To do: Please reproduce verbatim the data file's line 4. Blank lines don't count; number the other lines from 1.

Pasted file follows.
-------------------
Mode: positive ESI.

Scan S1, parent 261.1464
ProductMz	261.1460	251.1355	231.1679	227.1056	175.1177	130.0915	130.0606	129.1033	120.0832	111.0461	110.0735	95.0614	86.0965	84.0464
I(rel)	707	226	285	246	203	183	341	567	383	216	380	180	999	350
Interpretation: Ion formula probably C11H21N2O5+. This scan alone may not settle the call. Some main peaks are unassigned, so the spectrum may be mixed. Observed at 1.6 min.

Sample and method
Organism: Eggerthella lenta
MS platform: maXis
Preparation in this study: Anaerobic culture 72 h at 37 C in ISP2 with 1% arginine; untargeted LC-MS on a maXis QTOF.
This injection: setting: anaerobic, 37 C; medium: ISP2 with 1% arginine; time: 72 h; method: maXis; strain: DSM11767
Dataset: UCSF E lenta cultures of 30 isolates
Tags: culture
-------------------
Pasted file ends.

I(rel)	707	226	285	246	203	183	341	567	383	216	380	180	999	350